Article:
bionic ear for profoundly deaf people
Some great ideas need enormous commitment and cooperation to bring them to fruition. Graeme Clark's father was a deaf man in a hearing family and society. He was a pharmacist and often had to ask his customers to 'speak up' about their medical problems - which embarrassed him and them.
In 1967 Graeme embarked on a long journey towards fulfilling his dream of helping deaf people 'hear' the spoken word again. For ten years his research into electrical stimulation of the auditory nerve via an implant into the cochlea (a structure in the inner ear shaped like a snail shell) struggled along on animal experiments and university grant funding.
In 1974 a telethon on Channel 10 in Melbourne generated enough funds to take his work to the prototype stage and test it in a human patient, Rod Saunders. The 'bionic ear' worked: Rod could perceive sound again.
This demonstration encouraged the Australian government to finance commercialisation of the 'bionic ear'. The financing of the cochlear implant?s manufacture and marketing became a remarkably successful joint venture. The three-way partnership was between researchers at the University of Melbourne, the federal government and a medical equipment exporter called Nucleus. This partnership led to the formation of a string of Cochlear enterprises in the US, Japan and Switzerland including Cochlear Pty Ltd in Australia.
The NucleusŪ 22, introduced in 1983, was the first use of a 22-channel implant. This allows the user to distinguish a wide range of sound frequencies and is the world?s most widely used cochlear implant system. By the early 1990s Cochlear Pty Ltd was making a profit and Professor Clark was earning royalties.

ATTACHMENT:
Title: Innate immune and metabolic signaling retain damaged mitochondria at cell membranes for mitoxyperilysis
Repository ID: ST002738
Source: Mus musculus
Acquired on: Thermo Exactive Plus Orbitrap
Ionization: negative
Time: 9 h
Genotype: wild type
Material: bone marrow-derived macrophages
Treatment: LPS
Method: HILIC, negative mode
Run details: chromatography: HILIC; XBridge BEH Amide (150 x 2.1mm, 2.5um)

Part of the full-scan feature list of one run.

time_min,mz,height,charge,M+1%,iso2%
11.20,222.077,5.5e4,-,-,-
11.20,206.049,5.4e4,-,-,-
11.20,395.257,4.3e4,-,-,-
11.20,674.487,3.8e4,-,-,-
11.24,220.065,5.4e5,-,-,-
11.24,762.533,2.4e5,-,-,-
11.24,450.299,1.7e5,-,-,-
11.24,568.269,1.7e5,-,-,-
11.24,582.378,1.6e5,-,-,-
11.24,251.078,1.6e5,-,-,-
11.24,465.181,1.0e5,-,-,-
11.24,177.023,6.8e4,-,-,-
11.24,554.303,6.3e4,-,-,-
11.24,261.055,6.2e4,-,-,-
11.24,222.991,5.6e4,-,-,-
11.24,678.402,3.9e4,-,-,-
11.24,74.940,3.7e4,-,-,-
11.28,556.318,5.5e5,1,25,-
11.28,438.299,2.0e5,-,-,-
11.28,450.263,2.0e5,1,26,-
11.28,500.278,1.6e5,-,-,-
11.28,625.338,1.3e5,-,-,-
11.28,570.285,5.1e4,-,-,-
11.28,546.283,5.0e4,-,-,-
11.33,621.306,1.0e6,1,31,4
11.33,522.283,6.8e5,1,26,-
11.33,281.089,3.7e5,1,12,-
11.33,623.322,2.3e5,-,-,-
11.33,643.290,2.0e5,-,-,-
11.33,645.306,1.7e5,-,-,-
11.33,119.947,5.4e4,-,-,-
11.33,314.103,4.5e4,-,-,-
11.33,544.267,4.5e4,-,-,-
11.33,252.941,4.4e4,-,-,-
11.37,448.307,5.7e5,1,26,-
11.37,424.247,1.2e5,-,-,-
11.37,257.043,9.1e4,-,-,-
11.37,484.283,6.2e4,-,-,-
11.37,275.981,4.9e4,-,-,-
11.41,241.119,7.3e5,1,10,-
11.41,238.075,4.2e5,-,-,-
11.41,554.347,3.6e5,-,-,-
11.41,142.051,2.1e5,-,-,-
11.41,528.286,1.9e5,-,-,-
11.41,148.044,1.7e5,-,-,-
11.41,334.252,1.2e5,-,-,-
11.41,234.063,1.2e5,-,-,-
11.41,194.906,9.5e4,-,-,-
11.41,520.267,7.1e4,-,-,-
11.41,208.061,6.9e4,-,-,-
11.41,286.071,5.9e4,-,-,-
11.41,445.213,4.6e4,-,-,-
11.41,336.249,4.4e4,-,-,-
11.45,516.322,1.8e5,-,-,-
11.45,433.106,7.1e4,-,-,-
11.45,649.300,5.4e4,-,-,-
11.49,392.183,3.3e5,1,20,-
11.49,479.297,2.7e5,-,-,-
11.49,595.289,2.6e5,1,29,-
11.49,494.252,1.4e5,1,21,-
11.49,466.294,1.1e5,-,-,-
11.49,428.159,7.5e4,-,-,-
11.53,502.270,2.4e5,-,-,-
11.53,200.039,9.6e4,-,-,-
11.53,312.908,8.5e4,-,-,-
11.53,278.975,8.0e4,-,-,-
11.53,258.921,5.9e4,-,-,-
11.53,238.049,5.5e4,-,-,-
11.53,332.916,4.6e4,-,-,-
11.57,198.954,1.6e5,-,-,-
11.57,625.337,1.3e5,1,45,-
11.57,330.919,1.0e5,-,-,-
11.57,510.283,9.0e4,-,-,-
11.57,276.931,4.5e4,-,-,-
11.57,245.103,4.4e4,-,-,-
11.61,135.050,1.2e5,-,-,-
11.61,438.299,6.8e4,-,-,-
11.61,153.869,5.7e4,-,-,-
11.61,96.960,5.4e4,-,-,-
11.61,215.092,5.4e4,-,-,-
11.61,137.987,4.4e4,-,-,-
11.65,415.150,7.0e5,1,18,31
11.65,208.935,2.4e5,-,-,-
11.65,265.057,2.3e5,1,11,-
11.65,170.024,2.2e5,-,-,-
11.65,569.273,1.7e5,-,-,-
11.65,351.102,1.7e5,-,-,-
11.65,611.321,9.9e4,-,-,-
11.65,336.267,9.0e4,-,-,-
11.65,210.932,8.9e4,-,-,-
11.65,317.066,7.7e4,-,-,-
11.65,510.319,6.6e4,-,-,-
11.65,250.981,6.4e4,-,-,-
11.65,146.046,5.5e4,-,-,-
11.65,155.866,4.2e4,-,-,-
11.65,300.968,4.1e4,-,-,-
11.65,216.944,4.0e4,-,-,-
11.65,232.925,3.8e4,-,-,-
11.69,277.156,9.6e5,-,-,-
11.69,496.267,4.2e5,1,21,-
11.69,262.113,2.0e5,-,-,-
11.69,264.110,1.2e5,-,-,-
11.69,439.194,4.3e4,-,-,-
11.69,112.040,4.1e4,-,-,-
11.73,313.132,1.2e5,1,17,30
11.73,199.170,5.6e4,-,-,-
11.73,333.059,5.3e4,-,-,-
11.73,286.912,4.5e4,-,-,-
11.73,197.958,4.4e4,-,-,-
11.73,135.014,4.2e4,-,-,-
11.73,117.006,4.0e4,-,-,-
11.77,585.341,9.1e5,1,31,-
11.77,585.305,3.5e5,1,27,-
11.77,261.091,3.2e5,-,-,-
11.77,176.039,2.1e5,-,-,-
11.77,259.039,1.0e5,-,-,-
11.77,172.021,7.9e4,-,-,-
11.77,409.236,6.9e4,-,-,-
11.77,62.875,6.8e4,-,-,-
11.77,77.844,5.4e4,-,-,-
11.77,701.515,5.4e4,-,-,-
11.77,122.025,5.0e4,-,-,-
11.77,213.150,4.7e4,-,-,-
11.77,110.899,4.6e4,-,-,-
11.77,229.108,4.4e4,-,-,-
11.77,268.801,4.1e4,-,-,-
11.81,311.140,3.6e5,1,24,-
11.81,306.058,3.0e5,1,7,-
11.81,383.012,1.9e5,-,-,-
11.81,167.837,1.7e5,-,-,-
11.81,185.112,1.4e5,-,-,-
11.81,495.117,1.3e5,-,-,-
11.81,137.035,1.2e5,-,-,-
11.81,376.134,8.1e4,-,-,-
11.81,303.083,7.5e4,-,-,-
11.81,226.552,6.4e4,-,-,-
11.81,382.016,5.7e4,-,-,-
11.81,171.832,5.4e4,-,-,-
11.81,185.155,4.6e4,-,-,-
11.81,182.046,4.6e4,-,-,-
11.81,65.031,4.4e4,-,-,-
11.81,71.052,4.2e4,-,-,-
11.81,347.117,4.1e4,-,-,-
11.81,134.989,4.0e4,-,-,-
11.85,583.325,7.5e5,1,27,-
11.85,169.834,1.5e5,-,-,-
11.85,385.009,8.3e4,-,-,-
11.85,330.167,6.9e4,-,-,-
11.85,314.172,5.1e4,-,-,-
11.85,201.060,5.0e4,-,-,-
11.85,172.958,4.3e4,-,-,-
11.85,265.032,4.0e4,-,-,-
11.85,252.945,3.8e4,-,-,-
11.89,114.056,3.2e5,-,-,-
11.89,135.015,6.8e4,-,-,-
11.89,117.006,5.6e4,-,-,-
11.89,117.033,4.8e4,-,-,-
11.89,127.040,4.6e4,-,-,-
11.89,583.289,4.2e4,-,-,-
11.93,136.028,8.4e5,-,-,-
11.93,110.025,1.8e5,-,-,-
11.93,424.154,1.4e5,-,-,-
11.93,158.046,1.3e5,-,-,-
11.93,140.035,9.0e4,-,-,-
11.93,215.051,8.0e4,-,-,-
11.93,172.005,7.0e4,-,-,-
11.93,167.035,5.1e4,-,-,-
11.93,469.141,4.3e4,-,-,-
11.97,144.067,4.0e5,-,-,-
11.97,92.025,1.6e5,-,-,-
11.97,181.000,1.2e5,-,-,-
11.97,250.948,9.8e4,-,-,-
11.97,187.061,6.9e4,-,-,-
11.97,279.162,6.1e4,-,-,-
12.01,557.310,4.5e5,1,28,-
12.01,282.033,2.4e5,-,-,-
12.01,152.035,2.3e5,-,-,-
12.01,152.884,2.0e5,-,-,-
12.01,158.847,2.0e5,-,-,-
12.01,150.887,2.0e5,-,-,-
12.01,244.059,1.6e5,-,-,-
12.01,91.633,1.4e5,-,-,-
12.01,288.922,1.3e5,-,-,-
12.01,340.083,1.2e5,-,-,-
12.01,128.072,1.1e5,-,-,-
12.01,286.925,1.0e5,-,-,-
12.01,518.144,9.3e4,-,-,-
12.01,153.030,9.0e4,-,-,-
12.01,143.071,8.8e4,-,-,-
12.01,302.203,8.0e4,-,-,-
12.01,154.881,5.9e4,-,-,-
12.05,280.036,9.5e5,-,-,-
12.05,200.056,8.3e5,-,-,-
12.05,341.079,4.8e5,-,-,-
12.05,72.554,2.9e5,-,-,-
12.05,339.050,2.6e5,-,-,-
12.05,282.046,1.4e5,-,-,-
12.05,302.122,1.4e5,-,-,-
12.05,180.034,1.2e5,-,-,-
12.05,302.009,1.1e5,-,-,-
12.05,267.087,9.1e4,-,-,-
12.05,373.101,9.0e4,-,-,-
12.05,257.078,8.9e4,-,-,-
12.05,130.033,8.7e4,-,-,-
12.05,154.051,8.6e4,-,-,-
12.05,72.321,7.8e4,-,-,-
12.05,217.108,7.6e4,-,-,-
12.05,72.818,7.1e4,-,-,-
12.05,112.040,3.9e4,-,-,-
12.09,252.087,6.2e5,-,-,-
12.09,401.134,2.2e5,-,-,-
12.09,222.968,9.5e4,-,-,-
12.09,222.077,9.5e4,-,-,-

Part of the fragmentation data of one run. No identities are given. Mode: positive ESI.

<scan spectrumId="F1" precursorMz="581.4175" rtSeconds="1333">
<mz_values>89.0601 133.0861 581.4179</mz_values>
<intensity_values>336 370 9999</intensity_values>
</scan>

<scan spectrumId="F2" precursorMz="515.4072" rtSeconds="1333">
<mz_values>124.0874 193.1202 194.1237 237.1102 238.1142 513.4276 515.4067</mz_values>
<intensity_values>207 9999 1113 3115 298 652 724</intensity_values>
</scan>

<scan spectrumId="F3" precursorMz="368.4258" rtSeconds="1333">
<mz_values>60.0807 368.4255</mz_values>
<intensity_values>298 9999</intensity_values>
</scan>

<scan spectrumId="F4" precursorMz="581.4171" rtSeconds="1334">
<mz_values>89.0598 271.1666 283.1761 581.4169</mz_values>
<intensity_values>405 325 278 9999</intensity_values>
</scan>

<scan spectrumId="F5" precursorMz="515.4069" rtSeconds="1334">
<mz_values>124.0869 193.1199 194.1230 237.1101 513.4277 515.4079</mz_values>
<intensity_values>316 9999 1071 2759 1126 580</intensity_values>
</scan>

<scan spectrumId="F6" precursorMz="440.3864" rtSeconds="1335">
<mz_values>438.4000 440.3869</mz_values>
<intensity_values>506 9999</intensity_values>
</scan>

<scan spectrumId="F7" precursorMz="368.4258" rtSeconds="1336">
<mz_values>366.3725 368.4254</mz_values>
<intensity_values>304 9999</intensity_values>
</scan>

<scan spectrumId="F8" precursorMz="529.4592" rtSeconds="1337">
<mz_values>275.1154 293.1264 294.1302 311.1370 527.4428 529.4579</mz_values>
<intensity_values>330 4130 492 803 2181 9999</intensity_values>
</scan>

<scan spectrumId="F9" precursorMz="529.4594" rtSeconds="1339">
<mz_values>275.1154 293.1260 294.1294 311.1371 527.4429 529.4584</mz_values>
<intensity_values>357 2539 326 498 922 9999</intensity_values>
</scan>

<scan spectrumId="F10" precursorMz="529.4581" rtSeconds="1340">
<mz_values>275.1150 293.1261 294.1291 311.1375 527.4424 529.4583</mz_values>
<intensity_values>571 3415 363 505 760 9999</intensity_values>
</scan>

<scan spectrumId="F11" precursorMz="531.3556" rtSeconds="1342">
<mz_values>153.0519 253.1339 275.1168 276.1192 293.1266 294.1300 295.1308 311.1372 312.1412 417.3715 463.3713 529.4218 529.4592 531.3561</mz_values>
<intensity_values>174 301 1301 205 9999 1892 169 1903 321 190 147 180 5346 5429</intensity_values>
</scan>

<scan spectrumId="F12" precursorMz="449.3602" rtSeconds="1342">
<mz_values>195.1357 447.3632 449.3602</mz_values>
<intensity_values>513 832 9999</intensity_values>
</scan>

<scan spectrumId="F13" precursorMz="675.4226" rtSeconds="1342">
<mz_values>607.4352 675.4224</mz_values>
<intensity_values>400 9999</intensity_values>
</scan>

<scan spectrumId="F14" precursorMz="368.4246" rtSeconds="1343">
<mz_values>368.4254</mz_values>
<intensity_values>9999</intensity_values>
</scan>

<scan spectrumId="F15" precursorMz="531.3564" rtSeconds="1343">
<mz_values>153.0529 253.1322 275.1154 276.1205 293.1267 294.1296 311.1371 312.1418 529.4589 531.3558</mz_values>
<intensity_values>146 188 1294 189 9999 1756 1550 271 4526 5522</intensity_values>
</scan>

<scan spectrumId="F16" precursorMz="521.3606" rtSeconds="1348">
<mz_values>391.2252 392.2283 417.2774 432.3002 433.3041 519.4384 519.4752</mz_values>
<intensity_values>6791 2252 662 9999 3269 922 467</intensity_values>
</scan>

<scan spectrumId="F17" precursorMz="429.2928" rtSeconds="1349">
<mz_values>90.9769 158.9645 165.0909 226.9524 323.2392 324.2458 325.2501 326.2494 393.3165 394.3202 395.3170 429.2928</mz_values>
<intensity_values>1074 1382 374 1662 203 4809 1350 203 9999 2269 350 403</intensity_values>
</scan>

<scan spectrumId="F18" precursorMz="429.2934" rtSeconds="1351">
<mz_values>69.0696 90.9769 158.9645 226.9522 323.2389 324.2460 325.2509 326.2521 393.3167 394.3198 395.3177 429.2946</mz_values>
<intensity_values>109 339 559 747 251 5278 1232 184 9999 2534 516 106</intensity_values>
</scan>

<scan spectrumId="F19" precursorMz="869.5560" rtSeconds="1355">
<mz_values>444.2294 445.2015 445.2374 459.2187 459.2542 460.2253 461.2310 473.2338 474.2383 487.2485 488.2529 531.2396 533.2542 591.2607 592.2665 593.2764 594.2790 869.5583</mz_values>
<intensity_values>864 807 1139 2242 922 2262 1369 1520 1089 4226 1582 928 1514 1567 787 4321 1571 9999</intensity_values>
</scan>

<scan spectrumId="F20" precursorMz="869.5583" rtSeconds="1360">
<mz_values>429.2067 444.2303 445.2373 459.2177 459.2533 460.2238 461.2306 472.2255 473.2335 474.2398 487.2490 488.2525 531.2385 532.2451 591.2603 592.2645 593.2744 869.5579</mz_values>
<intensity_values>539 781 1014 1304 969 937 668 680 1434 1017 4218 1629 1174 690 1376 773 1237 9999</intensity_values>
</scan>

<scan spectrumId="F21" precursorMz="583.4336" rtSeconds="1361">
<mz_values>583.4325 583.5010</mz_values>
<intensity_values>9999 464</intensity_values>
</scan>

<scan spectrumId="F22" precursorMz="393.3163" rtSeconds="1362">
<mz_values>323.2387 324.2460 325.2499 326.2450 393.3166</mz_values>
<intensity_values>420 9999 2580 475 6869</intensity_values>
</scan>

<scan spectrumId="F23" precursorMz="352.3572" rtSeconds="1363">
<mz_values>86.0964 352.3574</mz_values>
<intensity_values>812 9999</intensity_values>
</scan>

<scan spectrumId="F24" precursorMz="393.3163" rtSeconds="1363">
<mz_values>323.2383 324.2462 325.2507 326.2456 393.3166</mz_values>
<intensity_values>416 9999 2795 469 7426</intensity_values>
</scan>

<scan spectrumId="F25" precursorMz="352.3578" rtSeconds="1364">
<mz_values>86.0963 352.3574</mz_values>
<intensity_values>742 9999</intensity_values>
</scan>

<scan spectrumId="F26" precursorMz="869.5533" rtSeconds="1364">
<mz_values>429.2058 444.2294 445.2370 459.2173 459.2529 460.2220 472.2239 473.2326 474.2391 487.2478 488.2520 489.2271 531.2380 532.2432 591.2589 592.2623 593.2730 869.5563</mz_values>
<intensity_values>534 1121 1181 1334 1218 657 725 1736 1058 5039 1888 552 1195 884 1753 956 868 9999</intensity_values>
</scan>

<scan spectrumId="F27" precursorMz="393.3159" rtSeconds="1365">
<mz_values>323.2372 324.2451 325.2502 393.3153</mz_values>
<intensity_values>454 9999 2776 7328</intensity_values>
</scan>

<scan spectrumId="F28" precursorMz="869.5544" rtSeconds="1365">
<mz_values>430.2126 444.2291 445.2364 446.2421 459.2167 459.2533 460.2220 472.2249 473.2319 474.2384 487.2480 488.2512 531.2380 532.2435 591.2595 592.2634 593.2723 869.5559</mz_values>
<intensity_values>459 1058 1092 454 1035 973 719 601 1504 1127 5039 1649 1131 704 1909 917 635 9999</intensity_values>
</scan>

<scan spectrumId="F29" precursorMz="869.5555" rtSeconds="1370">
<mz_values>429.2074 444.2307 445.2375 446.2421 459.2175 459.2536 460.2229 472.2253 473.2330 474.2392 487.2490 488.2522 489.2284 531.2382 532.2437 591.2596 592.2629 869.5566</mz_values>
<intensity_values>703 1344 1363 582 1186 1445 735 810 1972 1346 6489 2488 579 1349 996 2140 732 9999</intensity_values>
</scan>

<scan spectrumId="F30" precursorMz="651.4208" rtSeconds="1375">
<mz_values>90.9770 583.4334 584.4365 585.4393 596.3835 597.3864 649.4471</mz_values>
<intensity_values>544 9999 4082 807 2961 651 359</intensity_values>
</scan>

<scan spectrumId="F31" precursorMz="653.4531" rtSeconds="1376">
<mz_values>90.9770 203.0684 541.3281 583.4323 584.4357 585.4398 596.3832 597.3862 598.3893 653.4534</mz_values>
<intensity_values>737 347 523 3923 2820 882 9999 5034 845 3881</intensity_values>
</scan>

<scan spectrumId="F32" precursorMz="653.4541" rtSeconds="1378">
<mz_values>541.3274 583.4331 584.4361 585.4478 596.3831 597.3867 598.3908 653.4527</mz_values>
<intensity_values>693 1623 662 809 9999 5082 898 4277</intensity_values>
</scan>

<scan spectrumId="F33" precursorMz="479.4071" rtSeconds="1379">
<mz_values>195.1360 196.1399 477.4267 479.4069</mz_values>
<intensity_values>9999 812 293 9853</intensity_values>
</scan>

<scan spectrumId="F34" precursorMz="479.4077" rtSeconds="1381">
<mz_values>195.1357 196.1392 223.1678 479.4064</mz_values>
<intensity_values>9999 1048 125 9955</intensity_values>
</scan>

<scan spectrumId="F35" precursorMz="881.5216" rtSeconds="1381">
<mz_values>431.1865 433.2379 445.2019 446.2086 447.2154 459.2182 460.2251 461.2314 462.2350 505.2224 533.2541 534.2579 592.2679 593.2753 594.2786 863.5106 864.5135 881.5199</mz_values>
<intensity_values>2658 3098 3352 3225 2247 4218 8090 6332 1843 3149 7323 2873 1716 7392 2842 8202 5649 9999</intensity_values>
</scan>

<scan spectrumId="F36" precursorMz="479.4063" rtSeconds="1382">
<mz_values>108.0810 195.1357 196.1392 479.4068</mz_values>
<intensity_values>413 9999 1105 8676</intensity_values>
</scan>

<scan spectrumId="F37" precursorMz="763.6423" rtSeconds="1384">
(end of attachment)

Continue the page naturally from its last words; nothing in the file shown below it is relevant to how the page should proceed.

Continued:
In 1994, after 5 years of lobbying, the implant was approved by Japanese health insurance companies, opening up a market of up to 50 000 profoundly deaf people.
NucleusŪ 24 Contour, introduced in 1999, uses a pre-curved electrode. The electrode is made with the curved shape of the cochlea, improving the sound quality and simplifying surgery. Its speech processor incorporates the microphone and processor behind the ear, eliminated unnecessary wires. It won an Australian Design Award? in 2000.
By the end of the century there were over 24 000 Nucleus users in 50 countries worldwide, and the total time that all Nucleus systems had been in use was over 142 000 years (Nucleus implant years).
Who Did It?
Cochlear Pty Ltd : R&D, design, manufacture
University of Melbourne : R&D
Nucleus Ltd : commercialised first implant
Graeme Clark : innovator, team leader
Paul Trainor : manufacturer
Reginald Ansett : Channel 10 owner (telethon)
The story of the bionic ear
Hyland House, Melbourne, 1989.
Sounds from silence: Graeme Clark and the bionic ear story
Allen & Unwin, St Leonards, 2000
Powerhouse Museum HSC Online Resources Case Study
Cochlear Pty Ltd
East Melbourne Hearing
Research Centre. (Bionic Ear Institute, Cochlear Implant Clinic, CRC for Hearing
and Communication Research)
Academy of Science
US documentary: Sound
Aug 31 2000 'Sound Decisions'
Australian Association of the
Deaf Youth Online
Questions & Activities